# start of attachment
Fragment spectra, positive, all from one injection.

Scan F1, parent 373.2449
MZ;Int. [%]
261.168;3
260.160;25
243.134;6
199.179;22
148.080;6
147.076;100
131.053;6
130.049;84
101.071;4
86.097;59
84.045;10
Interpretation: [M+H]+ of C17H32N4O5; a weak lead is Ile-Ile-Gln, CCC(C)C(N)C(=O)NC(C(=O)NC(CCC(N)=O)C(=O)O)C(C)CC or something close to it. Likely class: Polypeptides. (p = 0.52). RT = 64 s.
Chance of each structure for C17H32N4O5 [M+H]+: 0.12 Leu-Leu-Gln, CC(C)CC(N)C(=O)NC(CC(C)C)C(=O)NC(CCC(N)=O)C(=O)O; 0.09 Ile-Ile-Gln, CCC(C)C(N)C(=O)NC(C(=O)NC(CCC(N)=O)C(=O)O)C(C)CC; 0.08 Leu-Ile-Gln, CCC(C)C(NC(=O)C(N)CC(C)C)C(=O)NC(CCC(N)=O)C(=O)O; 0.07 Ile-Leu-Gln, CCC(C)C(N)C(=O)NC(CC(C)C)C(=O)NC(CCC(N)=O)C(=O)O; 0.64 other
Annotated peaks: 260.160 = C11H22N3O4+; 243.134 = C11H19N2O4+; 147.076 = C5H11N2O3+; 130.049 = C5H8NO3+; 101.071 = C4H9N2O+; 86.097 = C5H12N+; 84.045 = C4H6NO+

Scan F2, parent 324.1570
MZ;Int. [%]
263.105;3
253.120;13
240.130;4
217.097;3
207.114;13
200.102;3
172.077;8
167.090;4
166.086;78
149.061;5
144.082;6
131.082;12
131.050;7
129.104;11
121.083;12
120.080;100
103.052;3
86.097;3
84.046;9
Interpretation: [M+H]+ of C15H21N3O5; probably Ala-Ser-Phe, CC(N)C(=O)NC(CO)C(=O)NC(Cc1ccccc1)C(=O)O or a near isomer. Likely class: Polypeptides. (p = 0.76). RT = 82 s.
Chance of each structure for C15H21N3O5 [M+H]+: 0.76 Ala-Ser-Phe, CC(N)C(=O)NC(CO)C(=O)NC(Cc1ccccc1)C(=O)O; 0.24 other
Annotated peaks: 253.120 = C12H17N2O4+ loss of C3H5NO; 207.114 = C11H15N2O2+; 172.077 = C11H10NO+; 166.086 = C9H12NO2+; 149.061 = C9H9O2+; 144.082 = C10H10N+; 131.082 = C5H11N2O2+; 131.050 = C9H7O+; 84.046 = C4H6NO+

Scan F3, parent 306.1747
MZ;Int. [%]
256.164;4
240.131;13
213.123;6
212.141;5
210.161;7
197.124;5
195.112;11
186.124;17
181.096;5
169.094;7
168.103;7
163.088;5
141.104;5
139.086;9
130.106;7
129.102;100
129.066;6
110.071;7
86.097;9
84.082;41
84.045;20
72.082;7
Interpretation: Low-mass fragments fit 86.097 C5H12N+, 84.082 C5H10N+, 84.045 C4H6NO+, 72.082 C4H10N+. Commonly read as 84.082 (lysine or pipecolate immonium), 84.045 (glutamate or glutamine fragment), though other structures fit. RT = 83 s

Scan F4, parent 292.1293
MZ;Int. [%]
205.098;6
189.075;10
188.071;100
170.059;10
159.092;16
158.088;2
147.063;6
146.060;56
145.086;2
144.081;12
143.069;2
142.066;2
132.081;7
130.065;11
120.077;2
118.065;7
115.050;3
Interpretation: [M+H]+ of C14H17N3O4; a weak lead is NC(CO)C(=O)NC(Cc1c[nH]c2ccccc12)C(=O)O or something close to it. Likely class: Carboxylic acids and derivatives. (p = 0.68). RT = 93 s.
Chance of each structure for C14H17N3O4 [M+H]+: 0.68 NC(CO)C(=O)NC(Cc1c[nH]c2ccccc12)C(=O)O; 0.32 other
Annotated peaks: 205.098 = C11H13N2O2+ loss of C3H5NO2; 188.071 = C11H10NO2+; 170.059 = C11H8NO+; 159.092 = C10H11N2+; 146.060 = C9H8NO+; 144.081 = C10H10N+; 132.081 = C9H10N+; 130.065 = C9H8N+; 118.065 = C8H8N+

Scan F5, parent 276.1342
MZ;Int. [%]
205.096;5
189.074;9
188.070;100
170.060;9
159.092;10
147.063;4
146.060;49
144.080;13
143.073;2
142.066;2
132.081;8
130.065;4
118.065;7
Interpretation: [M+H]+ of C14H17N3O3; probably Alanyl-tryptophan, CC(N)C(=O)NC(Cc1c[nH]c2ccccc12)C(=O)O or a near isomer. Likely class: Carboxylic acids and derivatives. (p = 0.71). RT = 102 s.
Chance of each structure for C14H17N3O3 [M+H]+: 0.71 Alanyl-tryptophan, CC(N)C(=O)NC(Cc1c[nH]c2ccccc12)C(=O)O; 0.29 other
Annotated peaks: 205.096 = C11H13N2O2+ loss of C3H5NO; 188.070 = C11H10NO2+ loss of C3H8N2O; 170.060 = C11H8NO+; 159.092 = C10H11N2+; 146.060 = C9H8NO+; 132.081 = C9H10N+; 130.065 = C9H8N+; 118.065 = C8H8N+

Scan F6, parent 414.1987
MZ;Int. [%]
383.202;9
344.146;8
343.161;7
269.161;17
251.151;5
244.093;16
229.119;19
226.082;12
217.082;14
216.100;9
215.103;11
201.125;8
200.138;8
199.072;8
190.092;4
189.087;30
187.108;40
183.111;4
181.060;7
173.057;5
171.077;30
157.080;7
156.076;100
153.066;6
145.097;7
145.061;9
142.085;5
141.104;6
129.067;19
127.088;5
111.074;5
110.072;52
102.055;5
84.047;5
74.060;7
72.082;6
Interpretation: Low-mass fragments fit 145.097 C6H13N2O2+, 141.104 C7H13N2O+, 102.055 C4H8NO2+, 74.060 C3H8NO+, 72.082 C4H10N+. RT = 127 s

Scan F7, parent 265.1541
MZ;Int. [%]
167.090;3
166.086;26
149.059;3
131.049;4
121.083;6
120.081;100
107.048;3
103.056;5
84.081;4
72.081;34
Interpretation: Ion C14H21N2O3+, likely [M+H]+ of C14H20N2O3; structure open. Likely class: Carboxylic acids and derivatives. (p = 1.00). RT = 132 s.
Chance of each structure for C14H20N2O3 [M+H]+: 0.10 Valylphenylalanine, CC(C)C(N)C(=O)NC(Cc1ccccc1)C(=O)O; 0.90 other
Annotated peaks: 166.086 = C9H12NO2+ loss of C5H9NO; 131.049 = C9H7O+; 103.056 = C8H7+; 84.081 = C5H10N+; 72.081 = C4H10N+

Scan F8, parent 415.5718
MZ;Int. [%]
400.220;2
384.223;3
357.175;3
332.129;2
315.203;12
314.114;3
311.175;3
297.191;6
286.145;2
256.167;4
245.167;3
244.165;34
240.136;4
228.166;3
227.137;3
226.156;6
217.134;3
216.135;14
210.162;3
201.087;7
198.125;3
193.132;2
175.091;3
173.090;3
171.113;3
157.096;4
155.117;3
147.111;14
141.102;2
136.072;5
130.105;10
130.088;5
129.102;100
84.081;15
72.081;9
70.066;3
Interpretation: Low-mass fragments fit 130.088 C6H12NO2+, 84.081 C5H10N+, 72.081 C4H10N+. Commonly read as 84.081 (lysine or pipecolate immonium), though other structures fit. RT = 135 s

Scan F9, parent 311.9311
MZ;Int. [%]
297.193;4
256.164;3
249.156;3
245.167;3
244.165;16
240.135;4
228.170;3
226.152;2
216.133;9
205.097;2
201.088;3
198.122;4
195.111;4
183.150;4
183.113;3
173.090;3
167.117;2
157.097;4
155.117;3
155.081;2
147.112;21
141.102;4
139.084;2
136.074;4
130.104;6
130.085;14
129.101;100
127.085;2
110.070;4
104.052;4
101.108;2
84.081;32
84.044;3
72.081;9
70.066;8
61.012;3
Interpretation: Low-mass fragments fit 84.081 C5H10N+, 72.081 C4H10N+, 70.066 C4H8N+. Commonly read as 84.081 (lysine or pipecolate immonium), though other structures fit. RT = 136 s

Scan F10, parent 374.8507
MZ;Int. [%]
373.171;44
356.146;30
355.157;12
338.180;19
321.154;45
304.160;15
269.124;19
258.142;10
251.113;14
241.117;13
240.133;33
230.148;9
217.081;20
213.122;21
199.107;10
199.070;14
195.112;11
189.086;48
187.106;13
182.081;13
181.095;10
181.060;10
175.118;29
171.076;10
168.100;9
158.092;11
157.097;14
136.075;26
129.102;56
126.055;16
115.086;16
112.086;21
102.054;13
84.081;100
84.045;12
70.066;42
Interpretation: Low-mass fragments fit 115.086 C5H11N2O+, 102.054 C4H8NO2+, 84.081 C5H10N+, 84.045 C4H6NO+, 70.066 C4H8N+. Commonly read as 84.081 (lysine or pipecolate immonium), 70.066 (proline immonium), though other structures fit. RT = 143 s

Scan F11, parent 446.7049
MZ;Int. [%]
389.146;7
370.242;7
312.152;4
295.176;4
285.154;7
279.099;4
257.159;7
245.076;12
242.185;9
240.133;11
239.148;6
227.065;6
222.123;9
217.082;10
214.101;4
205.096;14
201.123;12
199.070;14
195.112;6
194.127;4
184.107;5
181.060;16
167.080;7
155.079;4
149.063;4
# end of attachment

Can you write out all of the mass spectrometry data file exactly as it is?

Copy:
Fragment spectra, positive, all from one injection.

Scan F1, parent 373.2449
MZ;Int. [%]
261.168;3
260.160;25
243.134;6
199.179;22
148.080;6
147.076;100
131.053;6
130.049;84
101.071;4
86.097;59
84.045;10
Interpretation: [M+H]+ of C17H32N4O5; a weak lead is Ile-Ile-Gln, CCC(C)C(N)C(=O)NC(C(=O)NC(CCC(N)=O)C(=O)O)C(C)CC or something close to it. Likely class: Polypeptides. (p = 0.52). RT = 64 s.
Chance of each structure for C17H32N4O5 [M+H]+: 0.12 Leu-Leu-Gln, CC(C)CC(N)C(=O)NC(CC(C)C)C(=O)NC(CCC(N)=O)C(=O)O; 0.09 Ile-Ile-Gln, CCC(C)C(N)C(=O)NC(C(=O)NC(CCC(N)=O)C(=O)O)C(C)CC; 0.08 Leu-Ile-Gln, CCC(C)C(NC(=O)C(N)CC(C)C)C(=O)NC(CCC(N)=O)C(=O)O; 0.07 Ile-Leu-Gln, CCC(C)C(N)C(=O)NC(CC(C)C)C(=O)NC(CCC(N)=O)C(=O)O; 0.64 other
Annotated peaks: 260.160 = C11H22N3O4+; 243.134 = C11H19N2O4+; 147.076 = C5H11N2O3+; 130.049 = C5H8NO3+; 101.071 = C4H9N2O+; 86.097 = C5H12N+; 84.045 = C4H6NO+

Scan F2, parent 324.1570
MZ;Int. [%]
263.105;3
253.120;13
240.130;4
217.097;3
207.114;13
200.102;3
172.077;8
167.090;4
166.086;78
149.061;5
144.082;6
131.082;12
131.050;7
129.104;11
121.083;12
120.080;100
103.052;3
86.097;3
84.046;9
Interpretation: [M+H]+ of C15H21N3O5; probably Ala-Ser-Phe, CC(N)C(=O)NC(CO)C(=O)NC(Cc1ccccc1)C(=O)O or a near isomer. Likely class: Polypeptides. (p = 0.76). RT = 82 s.
Chance of each structure for C15H21N3O5 [M+H]+: 0.76 Ala-Ser-Phe, CC(N)C(=O)NC(CO)C(=O)NC(Cc1ccccc1)C(=O)O; 0.24 other
Annotated peaks: 253.120 = C12H17N2O4+ loss of C3H5NO; 207.114 = C11H15N2O2+; 172.077 = C11H10NO+; 166.086 = C9H12NO2+; 149.061 = C9H9O2+; 144.082 = C10H10N+; 131.082 = C5H11N2O2+; 131.050 = C9H7O+; 84.046 = C4H6NO+

Scan F3, parent 306.1747
MZ;Int. [%]
256.164;4
240.131;13
213.123;6
212.141;5
210.161;7
197.124;5
195.112;11
186.124;17
181.096;5
169.094;7
168.103;7
163.088;5
141.104;5
139.086;9
130.106;7
129.102;100
129.066;6
110.071;7
86.097;9
84.082;41
84.045;20
72.082;7
Interpretation: Low-mass fragments fit 86.097 C5H12N+, 84.082 C5H10N+, 84.045 C4H6NO+, 72.082 C4H10N+. Commonly read as 84.082 (lysine or pipecolate immonium), 84.045 (glutamate or glutamine fragment), though other structures fit. RT = 83 s

Scan F4, parent 292.1293
MZ;Int. [%]
205.098;6
189.075;10
188.071;100
170.059;10
159.092;16
158.088;2
147.063;6
146.060;56
145.086;2
144.081;12
143.069;2
142.066;2
132.081;7
130.065;11
120.077;2
118.065;7
115.050;3
Interpretation: [M+H]+ of C14H17N3O4; a weak lead is NC(CO)C(=O)NC(Cc1c[nH]c2ccccc12)C(=O)O or something close to it. Likely class: Carboxylic acids and derivatives. (p = 0.68). RT = 93 s.
Chance of each structure for C14H17N3O4 [M+H]+: 0.68 NC(CO)C(=O)NC(Cc1c[nH]c2ccccc12)C(=O)O; 0.32 other
Annotated peaks: 205.098 = C11H13N2O2+ loss of C3H5NO2; 188.071 = C11H10NO2+; 170.059 = C11H8NO+; 159.092 = C10H11N2+; 146.060 = C9H8NO+; 144.081 = C10H10N+; 132.081 = C9H10N+; 130.065 = C9H8N+; 118.065 = C8H8N+

Scan F5, parent 276.1342
MZ;Int. [%]
205.096;5
189.074;9
188.070;100
170.060;9
159.092;10
147.063;4
146.060;49
144.080;13
143.073;2
142.066;2
132.081;8
130.065;4
118.065;7
Interpretation: [M+H]+ of C14H17N3O3; probably Alanyl-tryptophan, CC(N)C(=O)NC(Cc1c[nH]c2ccccc12)C(=O)O or a near isomer. Likely class: Carboxylic acids and derivatives. (p = 0.71). RT = 102 s.
Chance of each structure for C14H17N3O3 [M+H]+: 0.71 Alanyl-tryptophan, CC(N)C(=O)NC(Cc1c[nH]c2ccccc12)C(=O)O; 0.29 other
Annotated peaks: 205.096 = C11H13N2O2+ loss of C3H5NO; 188.070 = C11H10NO2+ loss of C3H8N2O; 170.060 = C11H8NO+; 159.092 = C10H11N2+; 146.060 = C9H8NO+; 132.081 = C9H10N+; 130.065 = C9H8N+; 118.065 = C8H8N+

Scan F6, parent 414.1987
MZ;Int. [%]
383.202;9
344.146;8
343.161;7
269.161;17
251.151;5
244.093;16
229.119;19
226.082;12
217.082;14
216.100;9
215.103;11
201.125;8
200.138;8
199.072;8
190.092;4
189.087;30
187.108;40
183.111;4
181.060;7
173.057;5
171.077;30
157.080;7
156.076;100
153.066;6
145.097;7
145.061;9
142.085;5
141.104;6
129.067;19
127.088;5
111.074;5
110.072;52
102.055;5
84.047;5
74.060;7
72.082;6
Interpretation: Low-mass fragments fit 145.097 C6H13N2O2+, 141.104 C7H13N2O+, 102.055 C4H8NO2+, 74.060 C3H8NO+, 72.082 C4H10N+. RT = 127 s

Scan F7, parent 265.1541
MZ;Int. [%]
167.090;3
166.086;26
149.059;3
131.049;4
121.083;6
120.081;100
107.048;3
103.056;5
84.081;4
72.081;34
Interpretation: Ion C14H21N2O3+, likely [M+H]+ of C14H20N2O3; structure open. Likely class: Carboxylic acids and derivatives. (p = 1.00). RT = 132 s.
Chance of each structure for C14H20N2O3 [M+H]+: 0.10 Valylphenylalanine, CC(C)C(N)C(=O)NC(Cc1ccccc1)C(=O)O; 0.90 other
Annotated peaks: 166.086 = C9H12NO2+ loss of C5H9NO; 131.049 = C9H7O+; 103.056 = C8H7+; 84.081 = C5H10N+; 72.081 = C4H10N+

Scan F8, parent 415.5718
MZ;Int. [%]
400.220;2
384.223;3
357.175;3
332.129;2
315.203;12
314.114;3
311.175;3
297.191;6
286.145;2
256.167;4
245.167;3
244.165;34
240.136;4
228.166;3
227.137;3
226.156;6
217.134;3
216.135;14
210.162;3
201.087;7
198.125;3
193.132;2
175.091;3
173.090;3
171.113;3
157.096;4
155.117;3
147.111;14
141.102;2
136.072;5
130.105;10
130.088;5
129.102;100
84.081;15
72.081;9
70.066;3
Interpretation: Low-mass fragments fit 130.088 C6H12NO2+, 84.081 C5H10N+, 72.081 C4H10N+. Commonly read as 84.081 (lysine or pipecolate immonium), though other structures fit. RT = 135 s

Scan F9, parent 311.9311
MZ;Int. [%]
297.193;4
256.164;3
249.156;3
245.167;3
244.165;16
240.135;4
228.170;3
226.152;2
216.133;9
205.097;2
201.088;3
198.122;4
195.111;4
183.150;4
183.113;3
173.090;3
167.117;2
157.097;4
155.117;3
155.081;2
147.112;21
141.102;4
139.084;2
136.074;4
130.104;6
130.085;14
129.101;100
127.085;2
110.070;4
104.052;4
101.108;2
84.081;32
84.044;3
72.081;9
70.066;8
61.012;3
Interpretation: Low-mass fragments fit 84.081 C5H10N+, 72.081 C4H10N+, 70.066 C4H8N+. Commonly read as 84.081 (lysine or pipecolate immonium), though other structures fit. RT = 136 s

Scan F10, parent 374.8507
MZ;Int. [%]
373.171;44
356.146;30
355.157;12
338.180;19
321.154;45
304.160;15
269.124;19
258.142;10
251.113;14
241.117;13
240.133;33
230.148;9
217.081;20
213.122;21
199.107;10
199.070;14
195.112;11
189.086;48
187.106;13
182.081;13
181.095;10
181.060;10
175.118;29
171.076;10
168.100;9
158.092;11
157.097;14
136.075;26
129.102;56
126.055;16
115.086;16
112.086;21
102.054;13
84.081;100
84.045;12
70.066;42
Interpretation: Low-mass fragments fit 115.086 C5H11N2O+, 102.054 C4H8NO2+, 84.081 C5H10N+, 84.045 C4H6NO+, 70.066 C4H8N+. Commonly read as 84.081 (lysine or pipecolate immonium), 70.066 (proline immonium), though other structures fit. RT = 143 s

Scan F11, parent 446.7049
MZ;Int. [%]
389.146;7
370.242;7
312.152;4
295.176;4
285.154;7
279.099;4
257.159;7
245.076;12
242.185;9
240.133;11
239.148;6
227.065;6
222.123;9
217.082;10
214.101;4
205.096;14
201.123;12
199.070;14
195.112;6
194.127;4
184.107;5
181.060;16
167.080;7
155.079;4
149.063;4